Saturday, September 25, 2010

Burnt Eggplant in Coconut Chutney

This is one side dish that comes into my mind instantly when I see eggplant! I used to dislike this veggie earlier, but now with a wide variety of dishes that can be prepared with the eggplant, I actually started liking it. This is quite easy to prepare - cook the eggplant on stovetop till the outer skin is burnt, after which the skin is removed and the inner part is added to a ground coconut chutney. Tastes great with chapathis, rottis, esp Ubbu rotti, and even with rice.
Burnt Eggplant in Coconut Chutney

Preparation time : 5 min
Cooking time : 15 min
Serves : 4

Eggplant - 3, medium sized, preferably purple ones
Coconut - 1 cup, grated
Green chilies - 5-6, depending on taste
Channa dal - 2 tsp
Curry leaves - 2 sprigs
Coriander leaves - 1 Tbsp, chopped
Cooking oil - 1 tsp
Jaggery - a small pinch (optional)
Tamarind - a small marble sized ball
Salt - ½ tsp or as per taste
Turmeric - 1 pinch
For Tempering:
Cooking oil - 1 tsp
Curry leaves - A few sprigs
Mustard seeds - 1 tsp
Asafetida - a pinch, powdered

• Wash the eggplants, make sure there are no holes on the outer skin, which means there might be bugs inside
• Smear a few drops of oil over the eggplant
• Switch on the gas and place these eggplants directly over the flame
• Turn it around every now and then and ensure an even blackening of the outer skin. This will take around 2 minutes per eggplant.
• Poke the back of a spoon or a knife to check if it is cooked soft inside.
• Repeat this for all the eggplants and set aside to cool
• Meanwhile, roast green chilies, curry leaves and chana dal in a few drops of oil till they change color
• Grind the above with coconut, turmeric, salt, tamarind, jaggery, coriander leaves, adding a little water if needed
• Transfer the ground chutney to a serving bowl
• Once the burnt eggplant is cool enough to handle, peel the outer charred skin. A thick layer comes out easily.
• Mash this slightly or cut with a knife to get small pieces
• Add it to the ground chutney and mix well
For tempering / tadka:
• Heat the oil in a pan, add mustard and allow to splutter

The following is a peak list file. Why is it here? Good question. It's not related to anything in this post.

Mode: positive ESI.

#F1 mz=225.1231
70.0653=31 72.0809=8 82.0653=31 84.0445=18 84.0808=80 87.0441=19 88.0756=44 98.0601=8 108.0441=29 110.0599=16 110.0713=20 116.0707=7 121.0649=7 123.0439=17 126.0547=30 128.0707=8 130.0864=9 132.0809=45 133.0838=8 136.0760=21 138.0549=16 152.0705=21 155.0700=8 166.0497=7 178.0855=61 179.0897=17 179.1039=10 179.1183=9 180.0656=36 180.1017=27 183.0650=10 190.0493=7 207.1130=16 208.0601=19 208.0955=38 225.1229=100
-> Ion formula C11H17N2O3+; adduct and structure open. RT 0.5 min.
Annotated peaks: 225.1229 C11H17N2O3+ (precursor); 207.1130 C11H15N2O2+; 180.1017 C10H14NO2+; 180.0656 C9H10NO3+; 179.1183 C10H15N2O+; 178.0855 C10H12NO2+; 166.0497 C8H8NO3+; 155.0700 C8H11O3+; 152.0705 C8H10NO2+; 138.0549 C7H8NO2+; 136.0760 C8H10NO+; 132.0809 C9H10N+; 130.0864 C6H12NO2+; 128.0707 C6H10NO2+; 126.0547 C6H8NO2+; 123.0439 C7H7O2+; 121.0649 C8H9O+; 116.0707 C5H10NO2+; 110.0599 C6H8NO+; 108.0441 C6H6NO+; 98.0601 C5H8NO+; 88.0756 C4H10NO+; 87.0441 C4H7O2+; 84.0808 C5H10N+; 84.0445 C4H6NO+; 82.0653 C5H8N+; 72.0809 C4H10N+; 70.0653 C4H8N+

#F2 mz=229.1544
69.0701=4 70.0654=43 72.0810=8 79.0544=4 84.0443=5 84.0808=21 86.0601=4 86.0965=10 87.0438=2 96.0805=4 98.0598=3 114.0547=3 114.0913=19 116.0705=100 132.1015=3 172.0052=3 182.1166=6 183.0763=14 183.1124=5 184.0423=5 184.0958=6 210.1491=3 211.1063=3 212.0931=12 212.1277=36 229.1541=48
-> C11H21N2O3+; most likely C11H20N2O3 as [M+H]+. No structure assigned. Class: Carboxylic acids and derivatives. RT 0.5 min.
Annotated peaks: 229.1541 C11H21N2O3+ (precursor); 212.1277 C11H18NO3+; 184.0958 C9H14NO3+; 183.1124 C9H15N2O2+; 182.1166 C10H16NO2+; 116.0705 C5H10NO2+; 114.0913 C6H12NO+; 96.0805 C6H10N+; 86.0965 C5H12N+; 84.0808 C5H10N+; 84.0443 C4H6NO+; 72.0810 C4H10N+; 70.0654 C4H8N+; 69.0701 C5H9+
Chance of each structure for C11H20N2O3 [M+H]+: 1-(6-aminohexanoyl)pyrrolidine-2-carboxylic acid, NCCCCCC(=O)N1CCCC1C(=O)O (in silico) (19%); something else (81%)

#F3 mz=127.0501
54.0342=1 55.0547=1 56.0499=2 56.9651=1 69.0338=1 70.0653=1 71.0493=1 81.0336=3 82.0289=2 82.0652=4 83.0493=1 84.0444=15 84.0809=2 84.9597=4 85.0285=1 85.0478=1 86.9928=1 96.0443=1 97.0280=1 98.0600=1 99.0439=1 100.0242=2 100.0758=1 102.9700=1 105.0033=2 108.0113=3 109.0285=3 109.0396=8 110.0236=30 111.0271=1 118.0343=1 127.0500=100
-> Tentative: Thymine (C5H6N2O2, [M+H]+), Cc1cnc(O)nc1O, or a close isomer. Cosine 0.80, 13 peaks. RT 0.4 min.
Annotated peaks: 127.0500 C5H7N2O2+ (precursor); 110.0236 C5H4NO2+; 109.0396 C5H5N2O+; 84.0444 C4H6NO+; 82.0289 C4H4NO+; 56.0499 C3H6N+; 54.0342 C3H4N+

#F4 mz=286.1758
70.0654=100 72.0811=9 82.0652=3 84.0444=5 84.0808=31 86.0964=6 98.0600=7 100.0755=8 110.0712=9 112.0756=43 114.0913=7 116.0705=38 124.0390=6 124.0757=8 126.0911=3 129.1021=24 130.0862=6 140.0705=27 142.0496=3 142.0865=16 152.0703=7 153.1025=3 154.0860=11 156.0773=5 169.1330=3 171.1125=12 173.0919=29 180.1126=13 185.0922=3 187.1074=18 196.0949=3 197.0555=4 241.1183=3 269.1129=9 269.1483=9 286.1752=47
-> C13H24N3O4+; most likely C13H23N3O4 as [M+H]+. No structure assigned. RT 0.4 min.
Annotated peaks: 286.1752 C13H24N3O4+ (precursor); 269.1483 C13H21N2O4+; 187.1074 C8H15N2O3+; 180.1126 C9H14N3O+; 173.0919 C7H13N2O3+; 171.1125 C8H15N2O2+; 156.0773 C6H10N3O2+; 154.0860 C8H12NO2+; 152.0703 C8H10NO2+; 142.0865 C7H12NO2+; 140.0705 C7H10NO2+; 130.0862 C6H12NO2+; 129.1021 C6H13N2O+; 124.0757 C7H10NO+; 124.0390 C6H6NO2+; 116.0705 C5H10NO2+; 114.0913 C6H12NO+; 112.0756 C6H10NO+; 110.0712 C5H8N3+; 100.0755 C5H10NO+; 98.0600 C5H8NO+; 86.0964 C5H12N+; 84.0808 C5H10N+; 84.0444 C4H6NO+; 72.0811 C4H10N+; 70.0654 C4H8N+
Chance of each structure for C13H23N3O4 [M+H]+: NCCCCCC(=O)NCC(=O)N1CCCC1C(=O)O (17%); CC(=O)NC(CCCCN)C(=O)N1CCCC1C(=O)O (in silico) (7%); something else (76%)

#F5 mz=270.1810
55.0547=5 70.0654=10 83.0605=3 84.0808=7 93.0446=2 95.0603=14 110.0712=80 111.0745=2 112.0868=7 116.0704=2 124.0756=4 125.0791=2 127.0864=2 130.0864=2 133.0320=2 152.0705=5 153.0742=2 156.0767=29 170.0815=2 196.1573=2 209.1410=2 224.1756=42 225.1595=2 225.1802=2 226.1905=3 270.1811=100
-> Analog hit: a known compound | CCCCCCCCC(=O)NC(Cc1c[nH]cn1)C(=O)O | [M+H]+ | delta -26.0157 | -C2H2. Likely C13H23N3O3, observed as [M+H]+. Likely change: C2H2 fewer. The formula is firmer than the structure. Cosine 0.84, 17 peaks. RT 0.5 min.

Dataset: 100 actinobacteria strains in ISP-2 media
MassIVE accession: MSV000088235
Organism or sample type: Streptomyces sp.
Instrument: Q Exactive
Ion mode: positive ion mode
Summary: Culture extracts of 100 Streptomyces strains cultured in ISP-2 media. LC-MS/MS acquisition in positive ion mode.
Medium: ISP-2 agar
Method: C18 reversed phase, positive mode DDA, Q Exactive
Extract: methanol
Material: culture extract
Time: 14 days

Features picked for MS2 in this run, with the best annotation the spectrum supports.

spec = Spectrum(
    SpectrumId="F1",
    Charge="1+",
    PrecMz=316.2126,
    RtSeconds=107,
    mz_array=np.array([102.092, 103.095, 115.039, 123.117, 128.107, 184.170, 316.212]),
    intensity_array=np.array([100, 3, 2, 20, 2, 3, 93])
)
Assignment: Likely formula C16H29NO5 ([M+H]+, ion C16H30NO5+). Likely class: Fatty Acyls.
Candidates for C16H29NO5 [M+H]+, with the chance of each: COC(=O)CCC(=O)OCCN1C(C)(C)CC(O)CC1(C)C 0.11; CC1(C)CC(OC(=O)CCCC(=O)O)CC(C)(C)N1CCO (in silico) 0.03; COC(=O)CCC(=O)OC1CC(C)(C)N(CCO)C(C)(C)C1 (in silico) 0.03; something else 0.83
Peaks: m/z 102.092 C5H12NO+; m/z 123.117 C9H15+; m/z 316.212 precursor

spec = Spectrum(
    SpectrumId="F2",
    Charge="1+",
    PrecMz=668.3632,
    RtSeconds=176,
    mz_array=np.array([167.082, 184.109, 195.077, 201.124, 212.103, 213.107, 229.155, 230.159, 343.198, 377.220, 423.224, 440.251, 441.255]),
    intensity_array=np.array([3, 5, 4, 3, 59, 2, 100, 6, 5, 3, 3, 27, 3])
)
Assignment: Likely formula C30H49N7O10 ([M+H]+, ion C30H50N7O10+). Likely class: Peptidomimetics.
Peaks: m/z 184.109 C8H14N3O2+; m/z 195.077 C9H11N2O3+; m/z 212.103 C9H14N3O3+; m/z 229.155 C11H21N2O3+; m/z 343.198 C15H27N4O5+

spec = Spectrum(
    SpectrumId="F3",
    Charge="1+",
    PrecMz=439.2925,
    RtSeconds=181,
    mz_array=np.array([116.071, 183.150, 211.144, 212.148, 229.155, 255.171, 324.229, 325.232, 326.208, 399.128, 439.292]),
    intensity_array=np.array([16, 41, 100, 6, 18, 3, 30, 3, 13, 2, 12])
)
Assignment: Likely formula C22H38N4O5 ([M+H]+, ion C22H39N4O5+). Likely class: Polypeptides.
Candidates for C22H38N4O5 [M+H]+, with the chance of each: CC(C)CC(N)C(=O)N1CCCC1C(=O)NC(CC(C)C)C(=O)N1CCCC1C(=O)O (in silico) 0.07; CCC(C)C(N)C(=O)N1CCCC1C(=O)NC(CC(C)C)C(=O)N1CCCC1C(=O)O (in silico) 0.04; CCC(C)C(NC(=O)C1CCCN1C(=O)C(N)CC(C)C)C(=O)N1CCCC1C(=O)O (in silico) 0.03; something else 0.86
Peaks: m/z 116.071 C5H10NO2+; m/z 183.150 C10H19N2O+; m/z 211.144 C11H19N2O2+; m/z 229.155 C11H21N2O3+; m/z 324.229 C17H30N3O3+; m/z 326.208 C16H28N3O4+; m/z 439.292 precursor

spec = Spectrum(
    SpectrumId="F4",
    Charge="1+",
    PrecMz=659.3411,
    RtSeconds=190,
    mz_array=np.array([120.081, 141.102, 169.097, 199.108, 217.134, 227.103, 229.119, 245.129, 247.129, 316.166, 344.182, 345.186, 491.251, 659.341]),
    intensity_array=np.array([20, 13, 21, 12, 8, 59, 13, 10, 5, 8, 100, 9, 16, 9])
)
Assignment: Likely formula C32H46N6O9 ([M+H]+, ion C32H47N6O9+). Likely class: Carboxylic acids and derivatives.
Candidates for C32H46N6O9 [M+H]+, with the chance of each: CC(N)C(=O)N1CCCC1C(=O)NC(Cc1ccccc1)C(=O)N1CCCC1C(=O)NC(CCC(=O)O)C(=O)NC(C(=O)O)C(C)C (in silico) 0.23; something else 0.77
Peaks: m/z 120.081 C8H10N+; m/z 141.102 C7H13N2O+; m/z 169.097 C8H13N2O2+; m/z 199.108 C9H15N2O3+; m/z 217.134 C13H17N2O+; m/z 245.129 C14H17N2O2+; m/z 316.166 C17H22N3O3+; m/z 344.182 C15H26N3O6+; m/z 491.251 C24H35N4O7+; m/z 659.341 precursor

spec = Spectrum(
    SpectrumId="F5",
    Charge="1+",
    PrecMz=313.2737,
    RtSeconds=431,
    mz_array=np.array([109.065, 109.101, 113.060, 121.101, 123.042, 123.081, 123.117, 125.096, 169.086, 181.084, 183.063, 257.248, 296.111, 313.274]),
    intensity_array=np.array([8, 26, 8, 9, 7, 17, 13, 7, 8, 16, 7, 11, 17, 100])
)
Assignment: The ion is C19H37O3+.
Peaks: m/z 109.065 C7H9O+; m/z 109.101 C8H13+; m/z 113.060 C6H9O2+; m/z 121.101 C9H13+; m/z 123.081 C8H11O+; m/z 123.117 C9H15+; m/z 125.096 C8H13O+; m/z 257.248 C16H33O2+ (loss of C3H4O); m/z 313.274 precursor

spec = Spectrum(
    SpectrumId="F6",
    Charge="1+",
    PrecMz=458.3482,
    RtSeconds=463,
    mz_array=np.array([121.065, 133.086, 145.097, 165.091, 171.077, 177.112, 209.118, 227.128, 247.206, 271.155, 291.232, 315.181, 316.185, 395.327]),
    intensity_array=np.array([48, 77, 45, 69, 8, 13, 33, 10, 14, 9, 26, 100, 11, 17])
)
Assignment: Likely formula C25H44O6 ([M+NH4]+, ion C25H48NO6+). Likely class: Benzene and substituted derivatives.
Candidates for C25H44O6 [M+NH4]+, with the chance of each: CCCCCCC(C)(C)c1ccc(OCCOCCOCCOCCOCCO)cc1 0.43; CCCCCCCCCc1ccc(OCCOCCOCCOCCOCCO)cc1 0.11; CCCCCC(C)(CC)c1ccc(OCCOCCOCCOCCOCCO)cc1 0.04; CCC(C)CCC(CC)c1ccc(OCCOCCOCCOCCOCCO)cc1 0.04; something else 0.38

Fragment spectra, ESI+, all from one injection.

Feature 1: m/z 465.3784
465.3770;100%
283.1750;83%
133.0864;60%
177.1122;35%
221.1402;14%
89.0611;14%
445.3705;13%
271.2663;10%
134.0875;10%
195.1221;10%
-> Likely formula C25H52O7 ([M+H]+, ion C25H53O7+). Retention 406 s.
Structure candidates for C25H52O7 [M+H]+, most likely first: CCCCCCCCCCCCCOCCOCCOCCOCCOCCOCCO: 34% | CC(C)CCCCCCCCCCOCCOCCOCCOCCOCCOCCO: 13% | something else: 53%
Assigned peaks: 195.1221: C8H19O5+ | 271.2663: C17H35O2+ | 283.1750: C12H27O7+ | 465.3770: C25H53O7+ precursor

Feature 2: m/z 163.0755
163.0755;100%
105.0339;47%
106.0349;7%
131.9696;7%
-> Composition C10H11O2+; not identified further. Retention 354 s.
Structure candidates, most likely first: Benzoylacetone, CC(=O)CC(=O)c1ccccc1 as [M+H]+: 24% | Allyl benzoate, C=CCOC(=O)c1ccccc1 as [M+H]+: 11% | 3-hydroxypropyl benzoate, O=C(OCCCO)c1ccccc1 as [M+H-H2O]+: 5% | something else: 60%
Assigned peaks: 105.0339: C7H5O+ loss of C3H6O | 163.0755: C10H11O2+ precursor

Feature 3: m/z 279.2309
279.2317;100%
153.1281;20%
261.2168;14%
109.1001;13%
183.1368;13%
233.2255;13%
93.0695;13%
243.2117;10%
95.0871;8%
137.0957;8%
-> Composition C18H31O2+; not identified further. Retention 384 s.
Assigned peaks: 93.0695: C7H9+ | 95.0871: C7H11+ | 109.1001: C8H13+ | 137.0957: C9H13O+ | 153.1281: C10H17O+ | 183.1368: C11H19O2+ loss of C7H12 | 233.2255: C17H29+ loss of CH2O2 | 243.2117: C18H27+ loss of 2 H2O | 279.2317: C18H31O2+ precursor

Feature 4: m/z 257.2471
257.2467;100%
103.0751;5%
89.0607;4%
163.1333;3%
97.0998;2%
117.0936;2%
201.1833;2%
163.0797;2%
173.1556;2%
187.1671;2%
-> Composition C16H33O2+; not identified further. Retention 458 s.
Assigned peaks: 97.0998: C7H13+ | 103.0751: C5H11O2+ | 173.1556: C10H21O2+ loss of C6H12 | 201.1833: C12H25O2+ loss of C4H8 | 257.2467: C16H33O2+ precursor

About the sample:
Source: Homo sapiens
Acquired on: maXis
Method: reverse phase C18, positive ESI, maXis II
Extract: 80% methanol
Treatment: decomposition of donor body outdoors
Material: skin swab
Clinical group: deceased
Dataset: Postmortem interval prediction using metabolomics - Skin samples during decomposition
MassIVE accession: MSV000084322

• Add curry leaves
• Garnish with tadka

Tips n Tricks:
• Do not make the chutney too smooth – a little coarse consistency will give a better taste
• You can just bake the eggplant in oven too. But make sure to prick some holes all over, to prevent it from bursting inside the oven!

Tuesday, September 21, 2010

Ubbu Rotti - Rice flour roties

Where was I all these days? Well I was right at home and at office but too tied up with lots of work and expectations. Well, the last month - Shravana masa as we call it will generally be quite hectic with me, with all those poojas and festivals. Though there were quite many special dishes cooked, I didn’t have any energy or enthu to click and blog. So just stayed back from blogging. Now here I am, back in full swing!
Coming to today’s dish, we have what we call Ubbu rotti - a roti made of rice flour, which just puffs up like poori when making, and is very soft and melts in your mouth. Not very difficult to make, though requires a little more time than the usual chapathis or so, but its really worth a try.This tastes great with some chutney, vegetable palya, esp any side dish made of brinjal/eggplant. The side dish recipe will soon follow.

Ubbu Rotti

Preparation time : 20 min
Cooking time : 20 min
Makes : 8-10

Rice flour - 1 ½ cups + for dusting
Water - 3 cups
Salt - ½ tsp, or as per taste
Cooking Oil - 2 tsp

• In a heavy bottomed pan, boil water by adding salt and a few drops of oil
• Once water starts boiling, add rice flour and let it remain for 10 minutes on medium low flame
• At the end of 10 minutes, take a strong ladle and continuously stir, avoiding lumps
• Cook for a couple of minutes more. The resulting dough should be similar to that of papad dough - soft, but non sticky
• Let it cool for a couple of minutes so that it can be handled
• Divide the dough into 3-4 parts and knead it well, smearing a few drops of oil. See tips and tricks below for easier ways.
• Once the dough is kneaded well into a soft but firm dough, take big small lemon sized balls and roll it using rolling pin like a chapatti/roti. Use a little amount of rice flour if it feels sticky
• Heat a griddle on high flame and cook the rolled rotti on both sides by flipping. Ensure not to brown the rotti. Appearance of light brownish spots indicates that it is done.
• Repeat the same with rest of the dough
• Serve hot with some palya/gojju/chutney

Tips n Tricks:
• To avoid your palms getting burnt while kneading the hot dough, fill it in thick polythene and cover it in a towel / thick cloth and knead it over it. This way a smooth and soft dough will be ready in a jiffy
• It is easy to knead the dough when hot rather than juggling it when it gets colder
• Knead it, make into balls before you start rolling. This saves time and effort, and it gets easier to roll and then cook simultaneously
• The better you knead, the easier it is to roll. If the dough is not kneaded well, while rolling the rottis start cracking and gets difficult to handle

• The same can be prepared with fine soji or maida instead of rice flour. But the one with rice flour is a far healthier one.